CONSUMER SENTIMENT KEY POINTS:
- November consumer sentiment falls to 54.7 from 59.9 in October, well below market expectations
- The pullback in confidence suggests Americans are becoming more pessimistic about the economic outlook
- U.S. dollar extends losses after the survey release, but the move may be largely likely related to yesterday’s October CPI data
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A popular gauge of U.S. consumer attitudes fell in November, ending a three-month streak of recovery and retreating to its lowest level since July, a sign that Americans are starting to become increasingly more pessimistic about the economic outlook again.
According to preliminary results from the University of Michigan, its consumer sentiment index plunged to 54.7 from 59.9 in October against a backdrop of elevated inflation, rising rates, mounting recession risks and political uncertainty. The median forecast of economists in a Bloomberg News poll called for a more modest pullback to 59.5.
For much of the year, the spike in consumer prices has been the main source of consternation for most households, as the rapidly growing cost of living has had a detrimental effect on real incomes. The trend appears to be improving thanks to the Fed’s tightening measures, but the aggressive hiking cycle has increased the likelihood of a downturn, a situation that may dampen spending in the coming months.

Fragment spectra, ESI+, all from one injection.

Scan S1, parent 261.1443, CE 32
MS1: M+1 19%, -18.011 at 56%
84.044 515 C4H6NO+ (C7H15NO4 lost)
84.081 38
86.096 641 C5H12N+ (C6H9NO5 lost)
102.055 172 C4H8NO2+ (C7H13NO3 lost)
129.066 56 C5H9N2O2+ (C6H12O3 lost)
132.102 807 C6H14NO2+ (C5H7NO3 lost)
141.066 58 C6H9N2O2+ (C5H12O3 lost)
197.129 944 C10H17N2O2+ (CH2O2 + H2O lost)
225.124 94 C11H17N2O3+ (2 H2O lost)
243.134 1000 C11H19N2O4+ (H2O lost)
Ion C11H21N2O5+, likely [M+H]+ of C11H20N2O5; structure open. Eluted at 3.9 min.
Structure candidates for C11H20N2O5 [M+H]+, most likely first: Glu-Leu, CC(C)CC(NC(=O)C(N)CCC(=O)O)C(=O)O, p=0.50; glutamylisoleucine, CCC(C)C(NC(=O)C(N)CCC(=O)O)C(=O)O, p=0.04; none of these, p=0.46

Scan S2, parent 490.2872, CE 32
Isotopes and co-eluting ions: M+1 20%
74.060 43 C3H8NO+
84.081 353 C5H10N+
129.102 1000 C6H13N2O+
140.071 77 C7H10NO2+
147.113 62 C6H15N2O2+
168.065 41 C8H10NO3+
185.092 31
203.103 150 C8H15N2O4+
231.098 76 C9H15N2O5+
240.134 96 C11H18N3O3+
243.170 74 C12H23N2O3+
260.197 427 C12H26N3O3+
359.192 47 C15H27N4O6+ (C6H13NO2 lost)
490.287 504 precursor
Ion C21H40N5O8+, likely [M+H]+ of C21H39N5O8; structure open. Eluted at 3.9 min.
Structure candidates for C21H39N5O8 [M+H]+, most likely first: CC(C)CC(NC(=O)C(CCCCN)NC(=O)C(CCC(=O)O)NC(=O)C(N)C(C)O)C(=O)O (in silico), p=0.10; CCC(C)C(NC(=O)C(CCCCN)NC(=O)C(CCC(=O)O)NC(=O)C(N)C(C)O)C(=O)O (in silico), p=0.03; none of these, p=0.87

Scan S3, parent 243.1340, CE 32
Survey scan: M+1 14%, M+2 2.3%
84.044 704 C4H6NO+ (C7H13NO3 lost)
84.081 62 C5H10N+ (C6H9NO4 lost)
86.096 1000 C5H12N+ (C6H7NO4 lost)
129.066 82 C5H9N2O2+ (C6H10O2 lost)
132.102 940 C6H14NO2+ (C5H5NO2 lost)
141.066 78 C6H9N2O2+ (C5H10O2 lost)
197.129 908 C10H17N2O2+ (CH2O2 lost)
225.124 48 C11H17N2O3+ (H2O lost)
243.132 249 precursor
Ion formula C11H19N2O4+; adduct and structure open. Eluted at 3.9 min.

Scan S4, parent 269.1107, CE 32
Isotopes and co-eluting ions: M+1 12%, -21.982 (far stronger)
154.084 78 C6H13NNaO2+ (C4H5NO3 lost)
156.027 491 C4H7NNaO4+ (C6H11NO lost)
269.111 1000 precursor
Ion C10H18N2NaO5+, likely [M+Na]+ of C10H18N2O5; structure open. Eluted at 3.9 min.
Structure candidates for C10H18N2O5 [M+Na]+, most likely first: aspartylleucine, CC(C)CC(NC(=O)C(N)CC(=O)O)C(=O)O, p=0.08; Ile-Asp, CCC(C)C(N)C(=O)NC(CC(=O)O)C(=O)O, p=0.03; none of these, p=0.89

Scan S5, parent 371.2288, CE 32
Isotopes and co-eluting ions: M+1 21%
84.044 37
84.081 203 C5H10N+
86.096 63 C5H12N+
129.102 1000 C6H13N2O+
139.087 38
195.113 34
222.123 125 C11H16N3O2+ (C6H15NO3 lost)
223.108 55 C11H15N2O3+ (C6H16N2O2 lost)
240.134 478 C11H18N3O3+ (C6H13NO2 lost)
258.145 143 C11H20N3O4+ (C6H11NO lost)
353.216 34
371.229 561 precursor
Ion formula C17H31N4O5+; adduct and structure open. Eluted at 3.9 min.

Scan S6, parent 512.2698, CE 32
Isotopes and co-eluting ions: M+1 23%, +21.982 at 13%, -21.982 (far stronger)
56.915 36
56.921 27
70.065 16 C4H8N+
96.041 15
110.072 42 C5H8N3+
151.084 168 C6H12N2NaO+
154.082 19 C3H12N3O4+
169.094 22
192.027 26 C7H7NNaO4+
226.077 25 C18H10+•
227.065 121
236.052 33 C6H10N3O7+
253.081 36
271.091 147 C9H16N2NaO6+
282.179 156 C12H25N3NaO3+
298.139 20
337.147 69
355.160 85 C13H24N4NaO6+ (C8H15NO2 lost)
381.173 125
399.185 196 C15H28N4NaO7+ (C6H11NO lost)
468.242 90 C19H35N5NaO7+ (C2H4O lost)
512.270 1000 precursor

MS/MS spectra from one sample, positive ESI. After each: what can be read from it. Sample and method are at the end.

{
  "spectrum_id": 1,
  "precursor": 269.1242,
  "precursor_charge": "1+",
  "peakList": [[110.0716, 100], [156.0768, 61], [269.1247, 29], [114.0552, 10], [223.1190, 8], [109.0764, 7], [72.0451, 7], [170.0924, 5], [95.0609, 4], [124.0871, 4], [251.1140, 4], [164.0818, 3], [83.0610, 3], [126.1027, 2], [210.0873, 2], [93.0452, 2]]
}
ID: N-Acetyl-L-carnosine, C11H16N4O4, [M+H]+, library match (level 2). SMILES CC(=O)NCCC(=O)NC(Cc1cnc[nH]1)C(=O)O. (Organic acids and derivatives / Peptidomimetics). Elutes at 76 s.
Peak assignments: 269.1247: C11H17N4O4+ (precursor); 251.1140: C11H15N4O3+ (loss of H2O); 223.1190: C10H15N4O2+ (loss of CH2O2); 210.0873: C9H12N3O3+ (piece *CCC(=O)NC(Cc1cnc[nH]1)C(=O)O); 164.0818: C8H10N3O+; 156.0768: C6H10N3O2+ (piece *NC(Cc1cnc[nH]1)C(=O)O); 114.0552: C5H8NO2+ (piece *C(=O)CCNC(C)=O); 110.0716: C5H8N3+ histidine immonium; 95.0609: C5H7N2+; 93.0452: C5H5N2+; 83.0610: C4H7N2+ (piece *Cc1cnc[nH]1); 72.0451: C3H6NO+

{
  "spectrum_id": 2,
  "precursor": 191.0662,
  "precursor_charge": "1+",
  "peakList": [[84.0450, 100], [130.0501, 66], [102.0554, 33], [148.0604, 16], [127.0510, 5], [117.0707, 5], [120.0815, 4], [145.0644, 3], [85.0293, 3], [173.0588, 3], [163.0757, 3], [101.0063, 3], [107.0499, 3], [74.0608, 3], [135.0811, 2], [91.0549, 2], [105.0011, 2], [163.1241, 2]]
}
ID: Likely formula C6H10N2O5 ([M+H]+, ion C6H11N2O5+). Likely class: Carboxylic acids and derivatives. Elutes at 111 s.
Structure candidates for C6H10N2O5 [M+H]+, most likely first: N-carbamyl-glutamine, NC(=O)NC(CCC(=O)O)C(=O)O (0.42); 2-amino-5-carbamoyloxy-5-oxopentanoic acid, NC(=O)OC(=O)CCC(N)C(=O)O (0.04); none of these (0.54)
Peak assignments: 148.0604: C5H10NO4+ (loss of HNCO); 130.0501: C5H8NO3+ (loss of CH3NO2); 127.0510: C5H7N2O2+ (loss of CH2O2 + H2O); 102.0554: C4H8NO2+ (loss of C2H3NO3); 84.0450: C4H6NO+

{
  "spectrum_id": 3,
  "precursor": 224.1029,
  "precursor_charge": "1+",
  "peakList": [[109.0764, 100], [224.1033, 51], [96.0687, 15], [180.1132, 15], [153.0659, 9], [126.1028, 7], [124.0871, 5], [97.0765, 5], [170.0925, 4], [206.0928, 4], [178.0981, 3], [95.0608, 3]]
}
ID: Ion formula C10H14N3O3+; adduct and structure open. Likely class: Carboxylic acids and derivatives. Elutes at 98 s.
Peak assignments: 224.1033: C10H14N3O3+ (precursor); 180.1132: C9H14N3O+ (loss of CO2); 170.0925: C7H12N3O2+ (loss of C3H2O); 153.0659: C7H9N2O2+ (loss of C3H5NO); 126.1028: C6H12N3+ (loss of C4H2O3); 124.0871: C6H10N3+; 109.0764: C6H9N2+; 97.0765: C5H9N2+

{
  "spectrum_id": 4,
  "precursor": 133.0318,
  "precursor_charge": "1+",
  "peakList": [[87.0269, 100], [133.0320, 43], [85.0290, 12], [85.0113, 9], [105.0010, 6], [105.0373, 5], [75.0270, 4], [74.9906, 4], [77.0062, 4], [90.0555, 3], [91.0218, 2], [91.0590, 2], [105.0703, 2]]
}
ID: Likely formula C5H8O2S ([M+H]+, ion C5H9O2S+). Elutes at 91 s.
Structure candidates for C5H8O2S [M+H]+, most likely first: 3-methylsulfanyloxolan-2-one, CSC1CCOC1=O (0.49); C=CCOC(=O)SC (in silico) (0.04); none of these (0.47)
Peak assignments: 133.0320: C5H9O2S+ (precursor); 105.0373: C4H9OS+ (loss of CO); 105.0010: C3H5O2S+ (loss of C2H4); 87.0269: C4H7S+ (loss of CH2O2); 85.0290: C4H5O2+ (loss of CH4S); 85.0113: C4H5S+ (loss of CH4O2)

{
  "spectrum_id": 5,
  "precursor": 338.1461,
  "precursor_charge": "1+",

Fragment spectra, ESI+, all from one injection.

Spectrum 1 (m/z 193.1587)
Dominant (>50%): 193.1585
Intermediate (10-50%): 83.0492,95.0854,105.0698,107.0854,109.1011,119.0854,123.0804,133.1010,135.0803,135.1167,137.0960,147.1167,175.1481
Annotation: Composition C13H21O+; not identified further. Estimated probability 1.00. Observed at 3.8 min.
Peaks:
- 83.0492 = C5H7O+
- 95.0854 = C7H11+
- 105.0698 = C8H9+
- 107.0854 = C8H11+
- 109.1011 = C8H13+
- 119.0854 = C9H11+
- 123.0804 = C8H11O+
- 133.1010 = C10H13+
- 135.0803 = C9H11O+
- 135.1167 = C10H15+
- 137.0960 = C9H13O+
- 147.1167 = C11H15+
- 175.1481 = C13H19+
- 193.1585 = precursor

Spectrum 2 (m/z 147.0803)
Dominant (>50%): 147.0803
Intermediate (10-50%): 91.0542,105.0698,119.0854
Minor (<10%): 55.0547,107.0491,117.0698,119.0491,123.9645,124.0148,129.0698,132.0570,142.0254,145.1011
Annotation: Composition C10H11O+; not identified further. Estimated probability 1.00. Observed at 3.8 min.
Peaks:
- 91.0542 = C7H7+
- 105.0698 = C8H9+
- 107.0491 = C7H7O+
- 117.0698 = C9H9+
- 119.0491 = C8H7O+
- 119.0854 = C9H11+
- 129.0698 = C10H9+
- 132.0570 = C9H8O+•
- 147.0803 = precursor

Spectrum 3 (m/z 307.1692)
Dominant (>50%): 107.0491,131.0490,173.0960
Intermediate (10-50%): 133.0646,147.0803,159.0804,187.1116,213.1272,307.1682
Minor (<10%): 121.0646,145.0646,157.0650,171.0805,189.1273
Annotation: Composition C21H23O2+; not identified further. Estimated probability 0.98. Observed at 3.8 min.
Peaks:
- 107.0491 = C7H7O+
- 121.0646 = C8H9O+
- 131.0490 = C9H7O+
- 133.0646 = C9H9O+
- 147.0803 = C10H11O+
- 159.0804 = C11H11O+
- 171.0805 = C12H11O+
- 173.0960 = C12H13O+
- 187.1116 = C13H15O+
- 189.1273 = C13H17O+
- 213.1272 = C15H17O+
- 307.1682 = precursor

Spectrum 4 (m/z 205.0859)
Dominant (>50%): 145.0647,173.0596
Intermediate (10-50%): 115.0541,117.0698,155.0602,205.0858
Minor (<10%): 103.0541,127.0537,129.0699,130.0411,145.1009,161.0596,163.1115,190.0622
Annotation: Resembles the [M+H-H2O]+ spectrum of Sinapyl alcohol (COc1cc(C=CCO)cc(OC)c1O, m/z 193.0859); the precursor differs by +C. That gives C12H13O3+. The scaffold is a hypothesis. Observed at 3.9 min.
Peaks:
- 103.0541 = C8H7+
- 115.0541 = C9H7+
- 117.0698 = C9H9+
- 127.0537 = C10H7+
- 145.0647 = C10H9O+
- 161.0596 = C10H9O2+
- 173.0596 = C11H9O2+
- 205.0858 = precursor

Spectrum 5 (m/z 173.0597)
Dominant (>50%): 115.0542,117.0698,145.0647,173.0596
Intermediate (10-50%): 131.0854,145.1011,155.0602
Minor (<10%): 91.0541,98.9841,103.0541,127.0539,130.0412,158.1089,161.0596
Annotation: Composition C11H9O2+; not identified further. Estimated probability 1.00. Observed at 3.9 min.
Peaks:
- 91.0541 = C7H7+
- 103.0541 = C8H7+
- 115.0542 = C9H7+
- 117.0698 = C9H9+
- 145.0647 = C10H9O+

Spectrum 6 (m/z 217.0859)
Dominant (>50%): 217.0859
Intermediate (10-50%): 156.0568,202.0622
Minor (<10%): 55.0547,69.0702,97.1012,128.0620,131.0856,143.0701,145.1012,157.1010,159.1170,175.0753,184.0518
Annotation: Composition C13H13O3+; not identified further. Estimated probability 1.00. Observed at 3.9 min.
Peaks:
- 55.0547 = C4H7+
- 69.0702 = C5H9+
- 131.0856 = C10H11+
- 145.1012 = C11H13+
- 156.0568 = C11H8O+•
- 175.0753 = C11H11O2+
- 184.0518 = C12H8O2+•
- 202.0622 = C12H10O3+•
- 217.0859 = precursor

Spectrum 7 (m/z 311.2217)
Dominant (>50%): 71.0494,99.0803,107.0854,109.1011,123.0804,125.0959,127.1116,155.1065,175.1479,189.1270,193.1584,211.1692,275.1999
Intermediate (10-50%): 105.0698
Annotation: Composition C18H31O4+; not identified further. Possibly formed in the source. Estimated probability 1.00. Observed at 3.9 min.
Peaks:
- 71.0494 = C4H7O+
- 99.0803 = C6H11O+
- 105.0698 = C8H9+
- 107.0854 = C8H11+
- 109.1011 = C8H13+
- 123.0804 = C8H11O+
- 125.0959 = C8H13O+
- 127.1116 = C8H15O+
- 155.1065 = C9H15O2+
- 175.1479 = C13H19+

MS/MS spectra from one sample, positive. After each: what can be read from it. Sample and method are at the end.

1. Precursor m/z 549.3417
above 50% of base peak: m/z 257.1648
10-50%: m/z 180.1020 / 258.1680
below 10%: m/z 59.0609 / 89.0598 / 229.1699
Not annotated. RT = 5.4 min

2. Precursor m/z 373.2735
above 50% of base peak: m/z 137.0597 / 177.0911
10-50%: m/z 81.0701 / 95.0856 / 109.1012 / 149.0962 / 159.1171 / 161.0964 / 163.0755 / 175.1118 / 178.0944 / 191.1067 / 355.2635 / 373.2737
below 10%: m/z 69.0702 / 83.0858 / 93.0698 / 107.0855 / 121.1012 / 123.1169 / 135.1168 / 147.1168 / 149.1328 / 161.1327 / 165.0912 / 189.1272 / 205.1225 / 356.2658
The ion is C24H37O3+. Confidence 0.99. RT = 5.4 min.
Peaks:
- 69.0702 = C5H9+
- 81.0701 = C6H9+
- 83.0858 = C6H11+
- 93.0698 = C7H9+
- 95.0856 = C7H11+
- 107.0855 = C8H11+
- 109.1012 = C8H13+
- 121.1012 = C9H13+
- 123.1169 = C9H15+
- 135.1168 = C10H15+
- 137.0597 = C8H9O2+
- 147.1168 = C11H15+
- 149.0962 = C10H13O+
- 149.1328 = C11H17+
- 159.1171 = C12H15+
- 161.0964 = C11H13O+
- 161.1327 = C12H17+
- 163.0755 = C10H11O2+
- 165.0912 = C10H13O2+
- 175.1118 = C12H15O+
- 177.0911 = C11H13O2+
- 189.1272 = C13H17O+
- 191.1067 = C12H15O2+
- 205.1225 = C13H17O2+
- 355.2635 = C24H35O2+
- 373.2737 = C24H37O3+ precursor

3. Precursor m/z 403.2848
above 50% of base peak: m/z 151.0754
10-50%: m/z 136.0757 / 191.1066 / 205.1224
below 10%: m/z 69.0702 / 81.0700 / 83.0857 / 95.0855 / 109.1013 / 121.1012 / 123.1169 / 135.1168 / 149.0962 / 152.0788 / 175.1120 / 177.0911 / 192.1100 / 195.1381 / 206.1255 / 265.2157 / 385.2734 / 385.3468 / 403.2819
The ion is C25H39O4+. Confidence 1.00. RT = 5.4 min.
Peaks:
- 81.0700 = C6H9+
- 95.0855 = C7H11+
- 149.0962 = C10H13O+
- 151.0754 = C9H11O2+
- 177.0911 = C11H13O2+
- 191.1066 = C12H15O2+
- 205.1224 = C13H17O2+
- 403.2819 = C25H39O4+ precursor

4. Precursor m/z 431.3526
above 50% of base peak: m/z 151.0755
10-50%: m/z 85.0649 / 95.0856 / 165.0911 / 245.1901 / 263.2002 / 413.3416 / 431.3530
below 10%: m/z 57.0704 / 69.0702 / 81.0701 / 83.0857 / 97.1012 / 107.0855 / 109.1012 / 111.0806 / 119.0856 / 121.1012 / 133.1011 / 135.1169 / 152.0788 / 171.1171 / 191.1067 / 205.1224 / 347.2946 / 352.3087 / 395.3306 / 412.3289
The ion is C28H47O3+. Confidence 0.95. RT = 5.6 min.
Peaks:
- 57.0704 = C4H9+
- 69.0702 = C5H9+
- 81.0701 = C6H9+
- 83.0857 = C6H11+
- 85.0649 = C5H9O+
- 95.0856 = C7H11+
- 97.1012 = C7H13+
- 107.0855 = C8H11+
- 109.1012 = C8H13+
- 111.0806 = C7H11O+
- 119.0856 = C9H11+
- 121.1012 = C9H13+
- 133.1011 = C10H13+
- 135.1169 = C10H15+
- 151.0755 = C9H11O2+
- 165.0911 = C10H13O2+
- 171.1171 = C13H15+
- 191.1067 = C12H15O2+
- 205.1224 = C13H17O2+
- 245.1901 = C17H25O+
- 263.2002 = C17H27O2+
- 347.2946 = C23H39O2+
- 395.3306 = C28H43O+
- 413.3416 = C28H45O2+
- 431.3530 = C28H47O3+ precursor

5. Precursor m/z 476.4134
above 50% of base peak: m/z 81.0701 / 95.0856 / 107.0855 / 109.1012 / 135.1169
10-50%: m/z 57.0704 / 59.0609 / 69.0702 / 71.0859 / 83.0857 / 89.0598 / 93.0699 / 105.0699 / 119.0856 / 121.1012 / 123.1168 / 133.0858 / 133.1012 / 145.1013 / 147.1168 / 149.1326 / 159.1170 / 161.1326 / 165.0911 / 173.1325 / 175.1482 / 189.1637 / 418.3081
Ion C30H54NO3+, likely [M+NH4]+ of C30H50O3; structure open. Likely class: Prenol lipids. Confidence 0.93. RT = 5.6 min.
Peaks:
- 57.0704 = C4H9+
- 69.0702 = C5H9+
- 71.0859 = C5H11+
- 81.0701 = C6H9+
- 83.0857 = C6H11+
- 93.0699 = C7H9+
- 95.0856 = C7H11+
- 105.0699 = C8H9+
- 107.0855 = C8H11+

CONSUMER SENTIMENT CHART
Delving into today’s data, the current economic conditions index plummeted to 57.8 from 65.6, while the expectations indicator fell to 52.7 from 56.2. For its part, one-year inflation expectations remained unchanged at 5.1%, but the five-year measure drifted upwards to 3.0% from 2.9%.
The US dollar, as measured by the DXY index, extended losses after the sentiment survey crossed the wires, but the move may be largely related to yesterday’s CPI report. For context, October inflation data surprised to the downside by a wide margin, increasing the likelihood of a downshift in the pace of interest rate hikes by the Fed. This should be the main narrative in the near term, so the greenback could maintain a negative bias in the coming days.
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—Written by Diego Colman, Market Strategist for DailyFX